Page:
Foil seals such as aluminum-to-plastic or aluminum-to-glass cap closures are impossible to visually inspect because of the opacity of the metal seal, yet are extremely important to assure the integrity of the contents—such as pharmaceutical products. A nondestructive and noncontact terahertz scanner, however, from Applied Research & Photonics (ARP; Harrisburg, PA) can perform the inspection with high specificity and accuracy while providing both tabular/graphical data as well as visual data to readily identify the physical location of seal failure. This enables inline workflow assembly and sealing processes to be corrected in near-real time.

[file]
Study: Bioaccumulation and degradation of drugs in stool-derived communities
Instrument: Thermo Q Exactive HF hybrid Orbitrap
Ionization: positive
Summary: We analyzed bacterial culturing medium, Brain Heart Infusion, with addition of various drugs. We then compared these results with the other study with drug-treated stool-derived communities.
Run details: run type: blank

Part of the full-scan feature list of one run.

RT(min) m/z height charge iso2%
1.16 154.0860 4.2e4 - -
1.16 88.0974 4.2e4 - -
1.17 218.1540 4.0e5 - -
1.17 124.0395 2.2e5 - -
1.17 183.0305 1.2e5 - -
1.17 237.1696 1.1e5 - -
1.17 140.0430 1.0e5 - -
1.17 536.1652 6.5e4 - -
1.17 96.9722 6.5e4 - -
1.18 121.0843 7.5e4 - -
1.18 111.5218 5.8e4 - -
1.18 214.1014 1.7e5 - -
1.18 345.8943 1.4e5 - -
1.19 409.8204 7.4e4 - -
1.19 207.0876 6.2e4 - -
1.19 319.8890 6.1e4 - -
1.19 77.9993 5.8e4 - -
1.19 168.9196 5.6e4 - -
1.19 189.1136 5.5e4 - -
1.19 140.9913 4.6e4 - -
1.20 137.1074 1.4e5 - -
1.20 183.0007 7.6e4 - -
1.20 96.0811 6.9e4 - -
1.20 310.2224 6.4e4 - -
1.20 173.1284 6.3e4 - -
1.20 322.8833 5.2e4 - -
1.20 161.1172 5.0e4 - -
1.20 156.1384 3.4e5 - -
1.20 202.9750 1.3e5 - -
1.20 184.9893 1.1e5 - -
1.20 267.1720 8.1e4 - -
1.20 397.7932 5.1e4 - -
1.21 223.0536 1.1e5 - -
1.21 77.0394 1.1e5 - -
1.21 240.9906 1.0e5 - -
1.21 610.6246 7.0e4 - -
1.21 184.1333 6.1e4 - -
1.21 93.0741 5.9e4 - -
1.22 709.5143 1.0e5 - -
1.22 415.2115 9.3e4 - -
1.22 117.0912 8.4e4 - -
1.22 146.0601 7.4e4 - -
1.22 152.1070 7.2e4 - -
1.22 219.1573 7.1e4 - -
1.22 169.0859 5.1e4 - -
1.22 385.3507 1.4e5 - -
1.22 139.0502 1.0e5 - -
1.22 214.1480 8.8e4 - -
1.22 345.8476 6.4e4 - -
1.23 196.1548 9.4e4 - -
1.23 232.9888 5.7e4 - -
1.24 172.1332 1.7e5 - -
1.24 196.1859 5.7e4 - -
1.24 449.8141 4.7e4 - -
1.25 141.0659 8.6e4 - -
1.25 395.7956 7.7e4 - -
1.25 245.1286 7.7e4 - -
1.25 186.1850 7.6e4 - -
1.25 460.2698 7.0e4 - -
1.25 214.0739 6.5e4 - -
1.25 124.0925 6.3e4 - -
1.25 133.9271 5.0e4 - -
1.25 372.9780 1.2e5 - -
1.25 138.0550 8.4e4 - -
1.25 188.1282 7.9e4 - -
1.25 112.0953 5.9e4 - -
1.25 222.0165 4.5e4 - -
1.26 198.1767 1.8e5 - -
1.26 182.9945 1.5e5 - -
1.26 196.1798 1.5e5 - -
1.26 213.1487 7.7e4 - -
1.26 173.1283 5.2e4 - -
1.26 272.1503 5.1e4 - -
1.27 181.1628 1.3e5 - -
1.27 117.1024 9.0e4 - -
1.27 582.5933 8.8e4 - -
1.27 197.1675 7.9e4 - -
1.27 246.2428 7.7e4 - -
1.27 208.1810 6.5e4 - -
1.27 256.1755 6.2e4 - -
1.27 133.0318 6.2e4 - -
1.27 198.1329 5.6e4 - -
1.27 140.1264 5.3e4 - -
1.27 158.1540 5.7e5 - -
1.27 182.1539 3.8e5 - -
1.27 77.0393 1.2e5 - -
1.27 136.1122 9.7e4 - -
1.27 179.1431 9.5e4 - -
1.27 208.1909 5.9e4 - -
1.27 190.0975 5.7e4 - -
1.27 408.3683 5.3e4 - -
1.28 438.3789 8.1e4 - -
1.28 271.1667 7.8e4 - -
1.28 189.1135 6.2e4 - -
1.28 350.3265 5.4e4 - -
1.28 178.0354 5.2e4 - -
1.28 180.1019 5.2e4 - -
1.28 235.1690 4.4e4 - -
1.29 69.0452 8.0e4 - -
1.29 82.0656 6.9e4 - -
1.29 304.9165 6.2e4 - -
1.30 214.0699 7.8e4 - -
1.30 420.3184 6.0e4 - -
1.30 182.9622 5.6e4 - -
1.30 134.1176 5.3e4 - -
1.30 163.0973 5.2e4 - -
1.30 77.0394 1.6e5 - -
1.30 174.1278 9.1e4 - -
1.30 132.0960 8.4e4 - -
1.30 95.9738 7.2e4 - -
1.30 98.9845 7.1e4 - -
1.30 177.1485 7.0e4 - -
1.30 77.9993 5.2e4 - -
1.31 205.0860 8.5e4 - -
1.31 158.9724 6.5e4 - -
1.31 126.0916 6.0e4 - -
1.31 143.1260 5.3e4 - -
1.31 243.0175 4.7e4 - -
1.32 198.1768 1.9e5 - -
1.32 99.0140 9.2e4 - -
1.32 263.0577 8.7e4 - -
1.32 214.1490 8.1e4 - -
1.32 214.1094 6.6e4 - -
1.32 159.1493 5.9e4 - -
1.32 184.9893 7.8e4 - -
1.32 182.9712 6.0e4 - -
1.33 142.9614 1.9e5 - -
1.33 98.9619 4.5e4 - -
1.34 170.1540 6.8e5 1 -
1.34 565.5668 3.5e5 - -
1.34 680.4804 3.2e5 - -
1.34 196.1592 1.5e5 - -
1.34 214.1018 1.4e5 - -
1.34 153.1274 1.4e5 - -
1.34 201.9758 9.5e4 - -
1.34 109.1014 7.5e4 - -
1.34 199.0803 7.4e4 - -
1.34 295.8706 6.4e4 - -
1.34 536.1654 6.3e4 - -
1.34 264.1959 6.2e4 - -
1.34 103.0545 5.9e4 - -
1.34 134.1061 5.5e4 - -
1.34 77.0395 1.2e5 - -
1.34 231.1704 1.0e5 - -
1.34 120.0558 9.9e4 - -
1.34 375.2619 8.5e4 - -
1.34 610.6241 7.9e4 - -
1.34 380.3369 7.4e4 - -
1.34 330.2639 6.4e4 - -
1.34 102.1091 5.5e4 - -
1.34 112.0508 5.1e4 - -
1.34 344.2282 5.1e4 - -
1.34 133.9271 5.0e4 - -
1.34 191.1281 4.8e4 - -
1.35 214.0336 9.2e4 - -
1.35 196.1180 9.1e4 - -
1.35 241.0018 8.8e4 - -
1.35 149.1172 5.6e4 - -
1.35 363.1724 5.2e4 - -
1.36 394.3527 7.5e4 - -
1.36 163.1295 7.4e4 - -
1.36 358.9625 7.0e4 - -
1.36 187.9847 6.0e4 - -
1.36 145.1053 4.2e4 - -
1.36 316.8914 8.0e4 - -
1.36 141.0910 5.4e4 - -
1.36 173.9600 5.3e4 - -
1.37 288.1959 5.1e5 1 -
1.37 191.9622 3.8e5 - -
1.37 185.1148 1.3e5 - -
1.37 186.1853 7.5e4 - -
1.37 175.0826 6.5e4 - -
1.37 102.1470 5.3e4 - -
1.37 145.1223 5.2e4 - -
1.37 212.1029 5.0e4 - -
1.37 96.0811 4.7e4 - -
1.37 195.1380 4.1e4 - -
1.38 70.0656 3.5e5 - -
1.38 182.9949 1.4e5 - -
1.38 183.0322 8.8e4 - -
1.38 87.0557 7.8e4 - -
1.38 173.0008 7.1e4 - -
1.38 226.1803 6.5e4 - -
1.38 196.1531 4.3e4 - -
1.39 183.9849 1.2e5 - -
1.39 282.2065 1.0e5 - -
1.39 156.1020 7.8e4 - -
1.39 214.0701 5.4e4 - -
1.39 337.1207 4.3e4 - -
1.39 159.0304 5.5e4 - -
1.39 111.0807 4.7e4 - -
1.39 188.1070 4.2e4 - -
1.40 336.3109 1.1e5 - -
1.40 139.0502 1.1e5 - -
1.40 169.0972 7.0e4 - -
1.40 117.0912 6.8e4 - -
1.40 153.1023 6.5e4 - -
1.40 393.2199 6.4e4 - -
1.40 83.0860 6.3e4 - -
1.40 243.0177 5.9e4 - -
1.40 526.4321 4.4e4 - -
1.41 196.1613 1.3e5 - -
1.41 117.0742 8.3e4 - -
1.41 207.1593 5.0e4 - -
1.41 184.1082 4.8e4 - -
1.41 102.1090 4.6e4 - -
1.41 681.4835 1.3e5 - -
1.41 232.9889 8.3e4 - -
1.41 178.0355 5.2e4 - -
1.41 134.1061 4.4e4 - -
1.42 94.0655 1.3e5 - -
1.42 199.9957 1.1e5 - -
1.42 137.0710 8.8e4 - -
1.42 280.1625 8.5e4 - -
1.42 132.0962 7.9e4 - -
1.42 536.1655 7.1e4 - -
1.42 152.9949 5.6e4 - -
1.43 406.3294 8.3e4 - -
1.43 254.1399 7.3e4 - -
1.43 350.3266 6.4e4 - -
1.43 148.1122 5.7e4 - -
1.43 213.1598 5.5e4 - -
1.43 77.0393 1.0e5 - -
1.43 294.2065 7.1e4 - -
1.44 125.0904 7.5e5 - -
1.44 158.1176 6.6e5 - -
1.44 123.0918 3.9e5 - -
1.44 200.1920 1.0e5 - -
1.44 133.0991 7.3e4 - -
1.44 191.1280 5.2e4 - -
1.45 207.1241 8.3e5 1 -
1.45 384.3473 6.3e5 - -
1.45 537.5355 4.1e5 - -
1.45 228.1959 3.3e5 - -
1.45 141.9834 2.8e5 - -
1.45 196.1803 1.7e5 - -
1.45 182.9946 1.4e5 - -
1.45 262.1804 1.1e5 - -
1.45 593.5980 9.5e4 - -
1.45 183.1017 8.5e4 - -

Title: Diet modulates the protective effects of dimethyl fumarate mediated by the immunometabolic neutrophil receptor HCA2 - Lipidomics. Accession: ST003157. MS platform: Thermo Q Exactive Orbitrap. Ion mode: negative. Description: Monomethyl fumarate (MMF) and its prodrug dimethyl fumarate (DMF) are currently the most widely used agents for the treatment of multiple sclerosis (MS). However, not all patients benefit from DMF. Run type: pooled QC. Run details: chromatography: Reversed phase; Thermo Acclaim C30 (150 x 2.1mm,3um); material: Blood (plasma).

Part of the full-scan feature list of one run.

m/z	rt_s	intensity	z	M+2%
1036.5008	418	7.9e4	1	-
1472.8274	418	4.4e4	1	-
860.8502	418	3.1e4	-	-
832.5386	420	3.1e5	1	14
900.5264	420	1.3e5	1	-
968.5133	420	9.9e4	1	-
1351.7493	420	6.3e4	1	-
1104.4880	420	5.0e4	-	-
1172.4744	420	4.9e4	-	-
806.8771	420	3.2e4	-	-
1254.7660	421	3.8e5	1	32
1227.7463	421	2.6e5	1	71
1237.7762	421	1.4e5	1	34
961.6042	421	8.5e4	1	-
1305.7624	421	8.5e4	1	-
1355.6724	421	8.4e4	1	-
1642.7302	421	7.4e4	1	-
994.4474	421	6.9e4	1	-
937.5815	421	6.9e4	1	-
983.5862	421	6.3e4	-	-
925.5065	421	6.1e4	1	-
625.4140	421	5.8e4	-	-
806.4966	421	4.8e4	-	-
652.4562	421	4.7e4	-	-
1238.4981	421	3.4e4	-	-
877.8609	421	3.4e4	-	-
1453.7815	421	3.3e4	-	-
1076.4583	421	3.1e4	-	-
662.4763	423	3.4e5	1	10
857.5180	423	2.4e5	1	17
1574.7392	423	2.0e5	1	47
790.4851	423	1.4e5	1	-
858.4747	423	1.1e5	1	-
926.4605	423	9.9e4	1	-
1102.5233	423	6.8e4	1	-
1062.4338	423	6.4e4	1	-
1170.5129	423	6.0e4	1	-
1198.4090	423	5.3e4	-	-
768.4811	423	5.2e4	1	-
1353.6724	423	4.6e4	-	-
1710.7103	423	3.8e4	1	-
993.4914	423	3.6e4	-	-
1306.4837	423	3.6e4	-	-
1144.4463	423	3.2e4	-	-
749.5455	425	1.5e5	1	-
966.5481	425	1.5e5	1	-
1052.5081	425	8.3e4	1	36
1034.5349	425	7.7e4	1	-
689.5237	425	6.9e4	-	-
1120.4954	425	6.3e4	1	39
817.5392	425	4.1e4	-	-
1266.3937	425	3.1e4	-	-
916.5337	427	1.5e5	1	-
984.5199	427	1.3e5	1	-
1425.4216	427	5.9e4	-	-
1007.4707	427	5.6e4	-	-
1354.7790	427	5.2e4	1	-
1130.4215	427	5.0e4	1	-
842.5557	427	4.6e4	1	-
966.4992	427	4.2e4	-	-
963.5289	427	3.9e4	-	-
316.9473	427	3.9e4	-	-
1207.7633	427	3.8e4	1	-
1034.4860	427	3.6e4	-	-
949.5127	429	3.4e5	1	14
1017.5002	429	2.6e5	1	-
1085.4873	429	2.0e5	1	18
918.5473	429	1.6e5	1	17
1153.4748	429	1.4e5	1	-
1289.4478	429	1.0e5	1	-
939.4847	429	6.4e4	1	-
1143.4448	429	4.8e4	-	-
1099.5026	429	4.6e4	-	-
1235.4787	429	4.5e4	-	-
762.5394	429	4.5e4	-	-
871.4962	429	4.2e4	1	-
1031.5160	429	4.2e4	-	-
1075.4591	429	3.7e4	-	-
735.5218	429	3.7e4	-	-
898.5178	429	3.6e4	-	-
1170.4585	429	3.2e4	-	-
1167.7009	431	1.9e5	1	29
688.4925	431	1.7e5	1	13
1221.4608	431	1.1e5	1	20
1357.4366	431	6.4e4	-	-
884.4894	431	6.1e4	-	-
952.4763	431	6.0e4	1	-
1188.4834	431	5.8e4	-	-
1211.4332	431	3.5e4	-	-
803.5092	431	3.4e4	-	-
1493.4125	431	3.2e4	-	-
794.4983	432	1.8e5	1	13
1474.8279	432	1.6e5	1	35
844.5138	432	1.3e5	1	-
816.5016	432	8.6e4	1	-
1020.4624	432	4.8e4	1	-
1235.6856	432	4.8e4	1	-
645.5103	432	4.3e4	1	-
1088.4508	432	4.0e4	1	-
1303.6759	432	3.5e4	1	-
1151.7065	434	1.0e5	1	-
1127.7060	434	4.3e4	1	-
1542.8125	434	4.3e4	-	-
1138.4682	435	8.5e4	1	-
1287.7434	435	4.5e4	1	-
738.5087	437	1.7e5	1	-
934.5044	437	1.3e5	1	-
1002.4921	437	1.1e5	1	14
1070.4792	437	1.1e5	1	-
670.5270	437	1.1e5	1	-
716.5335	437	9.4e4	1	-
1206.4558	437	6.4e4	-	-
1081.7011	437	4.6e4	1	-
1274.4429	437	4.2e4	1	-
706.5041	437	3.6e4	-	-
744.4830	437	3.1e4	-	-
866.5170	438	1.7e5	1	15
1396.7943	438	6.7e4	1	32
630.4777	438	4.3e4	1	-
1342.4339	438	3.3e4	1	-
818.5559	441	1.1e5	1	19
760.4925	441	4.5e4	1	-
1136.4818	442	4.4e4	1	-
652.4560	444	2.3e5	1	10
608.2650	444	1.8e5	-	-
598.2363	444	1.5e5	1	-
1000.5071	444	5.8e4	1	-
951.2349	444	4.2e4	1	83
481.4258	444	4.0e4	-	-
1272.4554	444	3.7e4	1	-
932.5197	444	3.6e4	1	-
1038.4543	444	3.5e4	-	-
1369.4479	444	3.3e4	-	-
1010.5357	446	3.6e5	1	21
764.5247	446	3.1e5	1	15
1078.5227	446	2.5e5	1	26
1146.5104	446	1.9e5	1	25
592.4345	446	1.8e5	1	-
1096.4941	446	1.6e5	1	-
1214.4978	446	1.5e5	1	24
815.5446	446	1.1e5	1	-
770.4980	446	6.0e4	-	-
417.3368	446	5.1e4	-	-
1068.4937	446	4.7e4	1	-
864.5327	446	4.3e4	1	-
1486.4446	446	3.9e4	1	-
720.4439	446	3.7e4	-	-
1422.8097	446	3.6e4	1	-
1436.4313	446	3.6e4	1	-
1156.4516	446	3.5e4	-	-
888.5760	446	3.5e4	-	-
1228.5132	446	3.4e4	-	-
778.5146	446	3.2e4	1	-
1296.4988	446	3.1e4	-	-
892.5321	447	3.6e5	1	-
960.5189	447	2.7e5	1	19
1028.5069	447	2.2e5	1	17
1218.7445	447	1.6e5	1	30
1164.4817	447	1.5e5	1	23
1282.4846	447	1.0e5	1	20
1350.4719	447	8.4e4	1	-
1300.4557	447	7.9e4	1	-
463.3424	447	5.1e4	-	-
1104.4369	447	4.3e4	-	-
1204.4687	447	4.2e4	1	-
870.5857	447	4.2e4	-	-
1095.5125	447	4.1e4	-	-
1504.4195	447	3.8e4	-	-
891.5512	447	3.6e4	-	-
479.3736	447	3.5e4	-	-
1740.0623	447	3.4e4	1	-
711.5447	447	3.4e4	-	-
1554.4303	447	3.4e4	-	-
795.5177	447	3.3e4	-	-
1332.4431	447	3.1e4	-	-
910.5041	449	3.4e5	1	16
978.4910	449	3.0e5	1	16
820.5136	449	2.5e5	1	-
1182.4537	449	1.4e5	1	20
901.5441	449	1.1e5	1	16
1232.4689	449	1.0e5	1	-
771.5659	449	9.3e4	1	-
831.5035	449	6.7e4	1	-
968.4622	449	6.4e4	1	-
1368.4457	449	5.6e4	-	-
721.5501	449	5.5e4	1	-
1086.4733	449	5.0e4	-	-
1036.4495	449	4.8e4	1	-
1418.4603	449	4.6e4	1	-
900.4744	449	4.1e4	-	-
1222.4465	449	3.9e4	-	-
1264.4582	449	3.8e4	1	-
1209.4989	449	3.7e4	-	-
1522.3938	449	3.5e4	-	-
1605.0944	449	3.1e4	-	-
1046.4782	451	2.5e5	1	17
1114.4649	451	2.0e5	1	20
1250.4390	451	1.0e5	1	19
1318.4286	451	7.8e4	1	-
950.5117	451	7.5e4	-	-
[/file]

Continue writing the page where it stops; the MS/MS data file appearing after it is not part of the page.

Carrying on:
The terahertz scanner system illuminates a sample mounted on a rotary stage with a 10 mW dendrimer dipole excitation (DDE)-based terahertz source and analyzes the reflected signal level as the object is rotated. Because reflectivity is proportional to the distance between the surface under test and the detector, any raised foil regions are seen as a reflectivity increase in the tabular data compared to a reference scan that translates to a higher intensity in the visual analysis. Because delaminations and wrinkles are on the order of microns for this application, the 25 nm hardware sensitivity of the terahertz scanner readily identifies defective areas. Shorter-wavelength, visible, or infrared lasers cannot provide the higher sensitivity required for nanometer-level reflectivity data. ARP's DDE source produces a wide range of frequencies from approximately 0.1 to 30 THz, and uses a nanopositioning system and also a "molecular filtering" mechanism that allows detection of reflected terahertz intensity from a small feature area on the sample. Rapid rasterization then enables probing of 200 × 200 mm areas at standoff distances up to 6 in. at a rate of 7 mm/s. Reference: http://bit.ly/1HMEhze.